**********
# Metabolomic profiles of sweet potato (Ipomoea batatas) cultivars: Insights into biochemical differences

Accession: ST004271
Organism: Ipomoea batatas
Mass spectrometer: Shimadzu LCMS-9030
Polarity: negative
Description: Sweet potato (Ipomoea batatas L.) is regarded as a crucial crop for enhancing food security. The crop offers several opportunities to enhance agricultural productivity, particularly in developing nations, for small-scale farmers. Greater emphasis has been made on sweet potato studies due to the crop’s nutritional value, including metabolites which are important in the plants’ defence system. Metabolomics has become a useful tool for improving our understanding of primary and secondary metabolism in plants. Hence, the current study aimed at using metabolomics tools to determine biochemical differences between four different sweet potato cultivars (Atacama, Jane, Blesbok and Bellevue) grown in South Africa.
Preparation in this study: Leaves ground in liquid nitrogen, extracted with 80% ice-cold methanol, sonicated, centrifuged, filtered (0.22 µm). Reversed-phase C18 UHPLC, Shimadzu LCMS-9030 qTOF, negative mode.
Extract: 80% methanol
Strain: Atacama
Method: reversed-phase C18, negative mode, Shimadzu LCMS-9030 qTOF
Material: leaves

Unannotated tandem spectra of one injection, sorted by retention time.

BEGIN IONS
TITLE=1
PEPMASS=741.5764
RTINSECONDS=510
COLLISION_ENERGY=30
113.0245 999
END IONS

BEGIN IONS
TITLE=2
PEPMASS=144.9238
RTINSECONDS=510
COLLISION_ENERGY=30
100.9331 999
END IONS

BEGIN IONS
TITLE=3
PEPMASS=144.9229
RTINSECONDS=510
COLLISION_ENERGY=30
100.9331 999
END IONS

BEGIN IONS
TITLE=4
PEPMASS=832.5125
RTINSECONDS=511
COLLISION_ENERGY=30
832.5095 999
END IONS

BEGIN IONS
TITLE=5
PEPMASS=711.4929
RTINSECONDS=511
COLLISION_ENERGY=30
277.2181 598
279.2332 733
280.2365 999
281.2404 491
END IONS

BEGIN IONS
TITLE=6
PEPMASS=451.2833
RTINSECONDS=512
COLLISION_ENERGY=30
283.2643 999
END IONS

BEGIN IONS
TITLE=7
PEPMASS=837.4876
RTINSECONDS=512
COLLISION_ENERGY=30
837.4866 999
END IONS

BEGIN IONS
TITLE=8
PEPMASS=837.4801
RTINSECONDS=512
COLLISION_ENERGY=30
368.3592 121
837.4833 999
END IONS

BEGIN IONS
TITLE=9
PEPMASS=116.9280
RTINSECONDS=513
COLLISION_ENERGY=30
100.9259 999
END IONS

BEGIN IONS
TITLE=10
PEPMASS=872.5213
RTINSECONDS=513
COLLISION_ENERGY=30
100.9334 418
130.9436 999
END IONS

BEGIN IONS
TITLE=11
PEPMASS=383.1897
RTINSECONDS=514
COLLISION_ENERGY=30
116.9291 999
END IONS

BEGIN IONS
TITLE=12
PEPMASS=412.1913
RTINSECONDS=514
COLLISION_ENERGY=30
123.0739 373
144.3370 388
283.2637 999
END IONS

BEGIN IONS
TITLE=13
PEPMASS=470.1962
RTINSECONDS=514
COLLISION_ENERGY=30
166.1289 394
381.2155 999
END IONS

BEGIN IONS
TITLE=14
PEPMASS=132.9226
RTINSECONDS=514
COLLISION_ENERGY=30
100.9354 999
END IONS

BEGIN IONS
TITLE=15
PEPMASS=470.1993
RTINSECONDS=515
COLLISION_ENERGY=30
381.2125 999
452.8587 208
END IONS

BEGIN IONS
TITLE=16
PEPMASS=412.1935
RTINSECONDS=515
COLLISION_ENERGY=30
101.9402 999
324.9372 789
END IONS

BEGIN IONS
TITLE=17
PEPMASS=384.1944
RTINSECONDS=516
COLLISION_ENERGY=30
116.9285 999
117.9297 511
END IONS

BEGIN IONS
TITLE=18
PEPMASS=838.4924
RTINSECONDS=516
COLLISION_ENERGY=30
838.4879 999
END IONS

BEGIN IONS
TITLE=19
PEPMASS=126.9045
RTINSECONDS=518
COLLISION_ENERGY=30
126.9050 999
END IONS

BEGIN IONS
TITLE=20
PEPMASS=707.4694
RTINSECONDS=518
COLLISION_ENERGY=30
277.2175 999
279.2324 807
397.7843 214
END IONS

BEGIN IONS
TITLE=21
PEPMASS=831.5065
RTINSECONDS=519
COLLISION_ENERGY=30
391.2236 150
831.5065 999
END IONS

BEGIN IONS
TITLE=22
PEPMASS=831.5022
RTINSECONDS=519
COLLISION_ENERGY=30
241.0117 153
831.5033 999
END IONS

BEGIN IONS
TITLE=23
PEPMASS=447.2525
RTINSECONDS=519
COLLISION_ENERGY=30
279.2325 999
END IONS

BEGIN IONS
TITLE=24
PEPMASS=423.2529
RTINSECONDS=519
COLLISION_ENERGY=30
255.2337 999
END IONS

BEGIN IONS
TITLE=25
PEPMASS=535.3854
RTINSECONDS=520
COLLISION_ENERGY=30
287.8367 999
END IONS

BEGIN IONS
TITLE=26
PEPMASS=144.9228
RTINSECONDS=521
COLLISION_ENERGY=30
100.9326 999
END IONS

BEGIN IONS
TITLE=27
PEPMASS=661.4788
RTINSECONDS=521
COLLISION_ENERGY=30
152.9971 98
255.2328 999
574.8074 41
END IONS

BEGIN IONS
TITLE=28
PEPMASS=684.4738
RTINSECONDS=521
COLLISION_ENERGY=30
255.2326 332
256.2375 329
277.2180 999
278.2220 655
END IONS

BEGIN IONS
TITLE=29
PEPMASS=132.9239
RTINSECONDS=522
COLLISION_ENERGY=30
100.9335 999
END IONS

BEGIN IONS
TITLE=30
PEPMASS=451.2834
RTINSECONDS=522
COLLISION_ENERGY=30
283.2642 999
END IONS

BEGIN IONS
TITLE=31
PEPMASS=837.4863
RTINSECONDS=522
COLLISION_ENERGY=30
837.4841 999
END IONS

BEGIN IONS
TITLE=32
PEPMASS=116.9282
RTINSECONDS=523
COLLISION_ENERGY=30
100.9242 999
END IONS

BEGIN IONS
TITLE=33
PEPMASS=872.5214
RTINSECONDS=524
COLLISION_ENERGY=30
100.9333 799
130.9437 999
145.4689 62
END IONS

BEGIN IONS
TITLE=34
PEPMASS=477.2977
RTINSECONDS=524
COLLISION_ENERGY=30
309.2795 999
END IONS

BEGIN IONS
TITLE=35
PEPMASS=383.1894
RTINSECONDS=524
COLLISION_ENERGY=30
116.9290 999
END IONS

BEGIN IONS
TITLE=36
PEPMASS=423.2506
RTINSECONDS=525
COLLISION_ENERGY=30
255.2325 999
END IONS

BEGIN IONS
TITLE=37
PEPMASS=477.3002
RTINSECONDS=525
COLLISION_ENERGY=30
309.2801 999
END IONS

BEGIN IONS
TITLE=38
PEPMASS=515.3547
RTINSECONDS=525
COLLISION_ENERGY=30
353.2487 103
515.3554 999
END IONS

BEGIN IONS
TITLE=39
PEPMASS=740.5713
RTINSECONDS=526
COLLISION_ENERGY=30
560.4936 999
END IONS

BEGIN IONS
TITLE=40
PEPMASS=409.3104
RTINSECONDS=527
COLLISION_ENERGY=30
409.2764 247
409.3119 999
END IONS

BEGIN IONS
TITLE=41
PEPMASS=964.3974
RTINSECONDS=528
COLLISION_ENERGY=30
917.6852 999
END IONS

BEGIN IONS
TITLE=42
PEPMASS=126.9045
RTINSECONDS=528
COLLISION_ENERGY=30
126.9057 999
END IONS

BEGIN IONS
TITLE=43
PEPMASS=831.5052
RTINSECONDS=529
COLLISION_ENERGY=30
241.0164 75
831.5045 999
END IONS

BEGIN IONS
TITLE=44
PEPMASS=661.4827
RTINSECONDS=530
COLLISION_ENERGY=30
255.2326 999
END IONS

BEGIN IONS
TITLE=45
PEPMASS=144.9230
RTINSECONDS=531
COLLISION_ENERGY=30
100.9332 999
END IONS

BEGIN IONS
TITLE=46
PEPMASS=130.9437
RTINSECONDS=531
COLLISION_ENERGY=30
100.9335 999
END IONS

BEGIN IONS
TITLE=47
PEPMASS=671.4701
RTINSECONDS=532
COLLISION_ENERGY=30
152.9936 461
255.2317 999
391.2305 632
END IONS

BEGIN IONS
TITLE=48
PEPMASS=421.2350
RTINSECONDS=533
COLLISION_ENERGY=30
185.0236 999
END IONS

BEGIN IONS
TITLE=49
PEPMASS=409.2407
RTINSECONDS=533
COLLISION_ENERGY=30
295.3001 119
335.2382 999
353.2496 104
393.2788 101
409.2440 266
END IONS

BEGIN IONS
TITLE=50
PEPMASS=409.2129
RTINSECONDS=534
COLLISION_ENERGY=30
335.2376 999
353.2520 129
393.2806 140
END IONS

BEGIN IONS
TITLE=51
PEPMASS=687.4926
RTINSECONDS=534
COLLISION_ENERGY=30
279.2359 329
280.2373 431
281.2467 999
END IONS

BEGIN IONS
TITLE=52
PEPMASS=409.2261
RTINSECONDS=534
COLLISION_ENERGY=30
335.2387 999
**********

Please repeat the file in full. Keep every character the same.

# Metabolomic profiles of sweet potato (Ipomoea batatas) cultivars: Insights into biochemical differences

Accession: ST004271
Organism: Ipomoea batatas
Mass spectrometer: Shimadzu LCMS-9030
Polarity: negative
Description: Sweet potato (Ipomoea batatas L.) is regarded as a crucial crop for enhancing food security. The crop offers several opportunities to enhance agricultural productivity, particularly in developing nations, for small-scale farmers. Greater emphasis has been made on sweet potato studies due to the crop’s nutritional value, including metabolites which are important in the plants’ defence system. Metabolomics has become a useful tool for improving our understanding of primary and secondary metabolism in plants. Hence, the current study aimed at using metabolomics tools to determine biochemical differences between four different sweet potato cultivars (Atacama, Jane, Blesbok and Bellevue) grown in South Africa.
Preparation in this study: Leaves ground in liquid nitrogen, extracted with 80% ice-cold methanol, sonicated, centrifuged, filtered (0.22 µm). Reversed-phase C18 UHPLC, Shimadzu LCMS-9030 qTOF, negative mode.
Extract: 80% methanol
Strain: Atacama
Method: reversed-phase C18, negative mode, Shimadzu LCMS-9030 qTOF
Material: leaves

Unannotated tandem spectra of one injection, sorted by retention time.

BEGIN IONS
TITLE=1
PEPMASS=741.5764
RTINSECONDS=510
COLLISION_ENERGY=30
113.0245 999
END IONS

BEGIN IONS
TITLE=2
PEPMASS=144.9238
RTINSECONDS=510
COLLISION_ENERGY=30
100.9331 999
END IONS

BEGIN IONS
TITLE=3
PEPMASS=144.9229
RTINSECONDS=510
COLLISION_ENERGY=30
100.9331 999
END IONS

BEGIN IONS
TITLE=4
PEPMASS=832.5125
RTINSECONDS=511
COLLISION_ENERGY=30
832.5095 999
END IONS

BEGIN IONS
TITLE=5
PEPMASS=711.4929
RTINSECONDS=511
COLLISION_ENERGY=30
277.2181 598
279.2332 733
280.2365 999
281.2404 491
END IONS

BEGIN IONS
TITLE=6
PEPMASS=451.2833
RTINSECONDS=512
COLLISION_ENERGY=30
283.2643 999
END IONS

BEGIN IONS
TITLE=7
PEPMASS=837.4876
RTINSECONDS=512
COLLISION_ENERGY=30
837.4866 999
END IONS

BEGIN IONS
TITLE=8
PEPMASS=837.4801
RTINSECONDS=512
COLLISION_ENERGY=30
368.3592 121
837.4833 999
END IONS

BEGIN IONS
TITLE=9
PEPMASS=116.9280
RTINSECONDS=513
COLLISION_ENERGY=30
100.9259 999
END IONS

BEGIN IONS
TITLE=10
PEPMASS=872.5213
RTINSECONDS=513
COLLISION_ENERGY=30
100.9334 418
130.9436 999
END IONS

BEGIN IONS
TITLE=11
PEPMASS=383.1897
RTINSECONDS=514
COLLISION_ENERGY=30
116.9291 999
END IONS

BEGIN IONS
TITLE=12
PEPMASS=412.1913
RTINSECONDS=514
COLLISION_ENERGY=30
123.0739 373
144.3370 388
283.2637 999
END IONS

BEGIN IONS
TITLE=13
PEPMASS=470.1962
RTINSECONDS=514
COLLISION_ENERGY=30
166.1289 394
381.2155 999
END IONS

BEGIN IONS
TITLE=14
PEPMASS=132.9226
RTINSECONDS=514
COLLISION_ENERGY=30
100.9354 999
END IONS

BEGIN IONS
TITLE=15
PEPMASS=470.1993
RTINSECONDS=515
COLLISION_ENERGY=30
381.2125 999
452.8587 208
END IONS

BEGIN IONS
TITLE=16
PEPMASS=412.1935
RTINSECONDS=515
COLLISION_ENERGY=30
101.9402 999
324.9372 789
END IONS

BEGIN IONS
TITLE=17
PEPMASS=384.1944
RTINSECONDS=516
COLLISION_ENERGY=30
116.9285 999
117.9297 511
END IONS

BEGIN IONS
TITLE=18
PEPMASS=838.4924
RTINSECONDS=516
COLLISION_ENERGY=30
838.4879 999
END IONS

BEGIN IONS
TITLE=19
PEPMASS=126.9045
RTINSECONDS=518
COLLISION_ENERGY=30
126.9050 999
END IONS

BEGIN IONS
TITLE=20
PEPMASS=707.4694
RTINSECONDS=518
COLLISION_ENERGY=30
277.2175 999
279.2324 807
397.7843 214
END IONS

BEGIN IONS
TITLE=21
PEPMASS=831.5065
RTINSECONDS=519
COLLISION_ENERGY=30
391.2236 150
831.5065 999
END IONS

BEGIN IONS
TITLE=22
PEPMASS=831.5022
RTINSECONDS=519
COLLISION_ENERGY=30
241.0117 153
831.5033 999
END IONS

BEGIN IONS
TITLE=23
PEPMASS=447.2525
RTINSECONDS=519
COLLISION_ENERGY=30
279.2325 999
END IONS

BEGIN IONS
TITLE=24
PEPMASS=423.2529
RTINSECONDS=519
COLLISION_ENERGY=30
255.2337 999
END IONS

BEGIN IONS
TITLE=25
PEPMASS=535.3854
RTINSECONDS=520
COLLISION_ENERGY=30
287.8367 999
END IONS

BEGIN IONS
TITLE=26
PEPMASS=144.9228
RTINSECONDS=521
COLLISION_ENERGY=30
100.9326 999
END IONS

BEGIN IONS
TITLE=27
PEPMASS=661.4788
RTINSECONDS=521
COLLISION_ENERGY=30
152.9971 98
255.2328 999
574.8074 41
END IONS

BEGIN IONS
TITLE=28
PEPMASS=684.4738
RTINSECONDS=521
COLLISION_ENERGY=30
255.2326 332
256.2375 329
277.2180 999
278.2220 655
END IONS

BEGIN IONS
TITLE=29
PEPMASS=132.9239
RTINSECONDS=522
COLLISION_ENERGY=30
100.9335 999
END IONS

BEGIN IONS
TITLE=30
PEPMASS=451.2834
RTINSECONDS=522
COLLISION_ENERGY=30
283.2642 999
END IONS

BEGIN IONS
TITLE=31
PEPMASS=837.4863
RTINSECONDS=522
COLLISION_ENERGY=30
837.4841 999
END IONS

BEGIN IONS
TITLE=32
PEPMASS=116.9282
RTINSECONDS=523
COLLISION_ENERGY=30
100.9242 999
END IONS

BEGIN IONS
TITLE=33
PEPMASS=872.5214
RTINSECONDS=524
COLLISION_ENERGY=30
100.9333 799
130.9437 999
145.4689 62
END IONS

BEGIN IONS
TITLE=34
PEPMASS=477.2977
RTINSECONDS=524
COLLISION_ENERGY=30
309.2795 999
END IONS

BEGIN IONS
TITLE=35
PEPMASS=383.1894
RTINSECONDS=524
COLLISION_ENERGY=30
116.9290 999
END IONS

BEGIN IONS
TITLE=36
PEPMASS=423.2506
RTINSECONDS=525
COLLISION_ENERGY=30
255.2325 999
END IONS

BEGIN IONS
TITLE=37
PEPMASS=477.3002
RTINSECONDS=525
COLLISION_ENERGY=30
309.2801 999
END IONS

BEGIN IONS
TITLE=38
PEPMASS=515.3547
RTINSECONDS=525
COLLISION_ENERGY=30
353.2487 103
515.3554 999
END IONS

BEGIN IONS
TITLE=39
PEPMASS=740.5713
RTINSECONDS=526
COLLISION_ENERGY=30
560.4936 999
END IONS

BEGIN IONS
TITLE=40
PEPMASS=409.3104
RTINSECONDS=527
COLLISION_ENERGY=30
409.2764 247
409.3119 999
END IONS

BEGIN IONS
TITLE=41
PEPMASS=964.3974
RTINSECONDS=528
COLLISION_ENERGY=30
917.6852 999
END IONS

BEGIN IONS
TITLE=42
PEPMASS=126.9045
RTINSECONDS=528
COLLISION_ENERGY=30
126.9057 999
END IONS

BEGIN IONS
TITLE=43
PEPMASS=831.5052
RTINSECONDS=529
COLLISION_ENERGY=30
241.0164 75
831.5045 999
END IONS

BEGIN IONS
TITLE=44
PEPMASS=661.4827
RTINSECONDS=530
COLLISION_ENERGY=30
255.2326 999
END IONS

BEGIN IONS
TITLE=45
PEPMASS=144.9230
RTINSECONDS=531
COLLISION_ENERGY=30
100.9332 999
END IONS

BEGIN IONS
TITLE=46
PEPMASS=130.9437
RTINSECONDS=531
COLLISION_ENERGY=30
100.9335 999
END IONS

BEGIN IONS
TITLE=47
PEPMASS=671.4701
RTINSECONDS=532
COLLISION_ENERGY=30
152.9936 461
255.2317 999
391.2305 632
END IONS

BEGIN IONS
TITLE=48
PEPMASS=421.2350
RTINSECONDS=533
COLLISION_ENERGY=30
185.0236 999
END IONS

BEGIN IONS
TITLE=49
PEPMASS=409.2407
RTINSECONDS=533
COLLISION_ENERGY=30
295.3001 119
335.2382 999
353.2496 104
393.2788 101
409.2440 266
END IONS

BEGIN IONS
TITLE=50
PEPMASS=409.2129
RTINSECONDS=534
COLLISION_ENERGY=30
335.2376 999
353.2520 129
393.2806 140
END IONS

BEGIN IONS
TITLE=51
PEPMASS=687.4926
RTINSECONDS=534
COLLISION_ENERGY=30
279.2359 329
280.2373 431
281.2467 999
END IONS

BEGIN IONS
TITLE=52
PEPMASS=409.2261
RTINSECONDS=534
COLLISION_ENERGY=30
335.2387 999